Turkey Experiences Bitcoin Craze Amid Economic Turmoil | business | Economic and financial news from a German perspective | DW


Turkey witnessed an unusual coin toss in the recent Istanbul football derby between Besiktas and Fenerbahce. To decide which team starts on which side, referee Arda Kardesler apparently tossed a coin with the logo of the cryptocurrency Bitcoin, surprising millions. The Turkish Football Federation (TFF) launched an investigation.

The incident was just one example of the growing frenzy surrounding a new investment opportunity. The country is among the top users of cryptocurrencies.

Turkish TV channels and billboards are full of advertisements for crypto platforms, urging Turks to open accounts and trade – and promising customers get-rich-quick schemes.

Lira meltdown

In an environment where the national currency is depreciating almost daily, some Turks have turned to cryptocurrency investments to protect their savings from devaluation.

The Turkish lira has lost half its value over the past 12 months, while annual inflation hit a 20-year high of nearly 70% in April.

“The trading volume [in the cryptocurrency market] in Turkey is high, the demand is high. because we want to protect our money from high inflation and high interest rates,” Vedat Guven, a consultant who co-authored the book Blockchain, Cryptocurrencies, Bitcoin – Satoshi is Changing the World, told DW.

Previous generations of Turks tried to avoid inflation by investing in more stable assets such as gold and real estate. Now the current generation has a popular alternative.

“There are 5.5 to 6 million Turks who hold cryptocurrency accounts in the country, and if you include family members, it interests about 10 to 12 million people,” Guven said. “Unfortunately, the ‘let’s get rich quick’ mentality with no learning and no effort is more prevalent here than in the rest of the world.”

While the state is trying to halt the lira’s plunge by making a new decision to limit access to foreign exchange resources almost every day, it has so far failed to reverse the plunge.

“Confidence in the Turkish lira could not be built despite best efforts,” said Burcak Unsal, a lawyer at Istanbul-based law firm Unsal, which specializes in cryptocurrency and blockchain transactions.

“Real estate and foreign currency investments and the like are expensive and unreliable, there are taxes and commissions.”

In contrast, students and retirees can invest in crypto with very modest amounts — even if they don’t have a credit card, they can still invest in cryptocurrencies,” he added.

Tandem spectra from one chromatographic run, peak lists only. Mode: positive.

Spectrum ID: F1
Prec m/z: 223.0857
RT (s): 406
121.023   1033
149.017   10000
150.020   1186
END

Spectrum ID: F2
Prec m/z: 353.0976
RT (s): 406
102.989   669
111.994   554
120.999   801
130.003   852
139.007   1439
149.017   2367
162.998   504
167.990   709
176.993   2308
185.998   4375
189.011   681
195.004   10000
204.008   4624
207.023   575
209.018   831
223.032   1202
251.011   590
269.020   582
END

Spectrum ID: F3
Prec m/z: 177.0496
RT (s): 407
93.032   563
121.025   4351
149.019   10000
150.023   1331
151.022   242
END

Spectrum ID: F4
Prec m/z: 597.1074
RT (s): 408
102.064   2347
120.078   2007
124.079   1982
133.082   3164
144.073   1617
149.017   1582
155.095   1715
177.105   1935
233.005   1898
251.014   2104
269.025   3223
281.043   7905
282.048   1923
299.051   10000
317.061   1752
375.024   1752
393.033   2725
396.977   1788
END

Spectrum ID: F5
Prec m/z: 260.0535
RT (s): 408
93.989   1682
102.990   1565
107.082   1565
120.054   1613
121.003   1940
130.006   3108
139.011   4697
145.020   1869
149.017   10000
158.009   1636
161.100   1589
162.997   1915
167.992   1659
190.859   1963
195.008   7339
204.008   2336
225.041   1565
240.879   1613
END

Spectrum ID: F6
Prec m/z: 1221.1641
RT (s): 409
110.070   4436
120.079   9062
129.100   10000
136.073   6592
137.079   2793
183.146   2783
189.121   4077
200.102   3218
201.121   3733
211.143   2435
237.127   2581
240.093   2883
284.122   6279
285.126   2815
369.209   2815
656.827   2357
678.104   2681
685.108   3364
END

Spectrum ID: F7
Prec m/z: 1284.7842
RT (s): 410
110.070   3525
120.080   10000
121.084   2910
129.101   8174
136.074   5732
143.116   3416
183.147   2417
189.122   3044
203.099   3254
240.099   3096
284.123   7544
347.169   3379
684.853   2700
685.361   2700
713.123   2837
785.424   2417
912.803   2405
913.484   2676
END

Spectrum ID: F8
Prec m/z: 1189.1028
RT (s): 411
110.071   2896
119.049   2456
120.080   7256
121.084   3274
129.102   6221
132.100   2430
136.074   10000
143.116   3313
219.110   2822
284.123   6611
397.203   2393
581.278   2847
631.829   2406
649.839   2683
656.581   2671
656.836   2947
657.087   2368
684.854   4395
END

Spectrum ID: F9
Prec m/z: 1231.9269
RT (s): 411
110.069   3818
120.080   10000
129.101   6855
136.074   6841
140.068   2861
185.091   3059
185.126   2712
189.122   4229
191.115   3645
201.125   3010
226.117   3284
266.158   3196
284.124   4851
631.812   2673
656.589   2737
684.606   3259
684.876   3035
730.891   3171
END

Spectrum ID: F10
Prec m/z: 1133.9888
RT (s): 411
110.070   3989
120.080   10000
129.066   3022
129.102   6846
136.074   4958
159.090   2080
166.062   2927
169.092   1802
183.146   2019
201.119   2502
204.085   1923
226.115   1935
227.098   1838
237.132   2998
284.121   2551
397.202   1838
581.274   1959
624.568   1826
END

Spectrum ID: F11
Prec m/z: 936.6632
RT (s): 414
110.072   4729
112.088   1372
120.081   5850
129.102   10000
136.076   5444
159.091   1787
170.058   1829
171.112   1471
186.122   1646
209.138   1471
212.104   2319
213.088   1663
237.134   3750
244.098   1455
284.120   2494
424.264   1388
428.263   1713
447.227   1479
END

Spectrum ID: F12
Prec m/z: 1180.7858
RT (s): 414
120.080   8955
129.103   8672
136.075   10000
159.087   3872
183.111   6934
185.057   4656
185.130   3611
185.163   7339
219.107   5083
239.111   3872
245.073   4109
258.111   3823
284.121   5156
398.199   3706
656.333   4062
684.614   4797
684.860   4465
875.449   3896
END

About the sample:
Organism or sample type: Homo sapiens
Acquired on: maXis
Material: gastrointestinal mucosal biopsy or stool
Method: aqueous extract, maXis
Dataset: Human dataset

Too little too late?

But there are concerns about the market segment after the founder of cryptocurrency platform Thodex shut down his website and reportedly fled the country with up to $2 billion in investor wealth last year. New legislation is overdue after the Central Bank of Turkey (CBRT) decided last year to ban the use of cryptocurrencies in payments for goods and services. The question of how cryptocurrency transactions will be taxed also remains to be clarified.

“There are not enough laws on this issue in Turkey so far, that’s a problem,” Unsal said.

“Turkey is definitely too late – a healthy and reliable sector should be created without further delay, based on precise and comprehensive legislation,” he said.

The CBRT’s sudden ban on using cryptoassets for payments has raised questions about what exactly the Turkish authorities are doing with cryptocurrencies.

“When you ban cryptocurrency payments, you ban blockchain projects, and that is very wrong. We are handicapping ourselves,” said cryptocurrency expert Guven.

Blockchain is the digital public ledger where Bitcoin transactions are processed and recorded. The technology was invented to host Bitcoin and today forms the basis for many other cryptocurrencies.

Cryptocurrency exchanges are springing up like mushrooms

The daily trading volume of Turkey’s first cryptocurrency platform, BtcTurk, was around $424.3 million last week, according to CoinGecko data, while another local Turkish platform, Paribu, had a trading volume of $203.5 million.

About 40 cryptocurrency exchanges operate in Turkey.

“Exchanges are mushrooming, including FX entering the Turkish market,” Unsal said.

“The volume they create, the direct investments they bring in and their expertise is truly incredible,” he remarked.

Another sign of unpredictable volatility is that cryptocurrencies took a nosedive last week.

Bitcoin, the largest cryptocurrency by total market value, fell to its lowest level in 16 months last Thursday.

Edited by: Hardy Graupner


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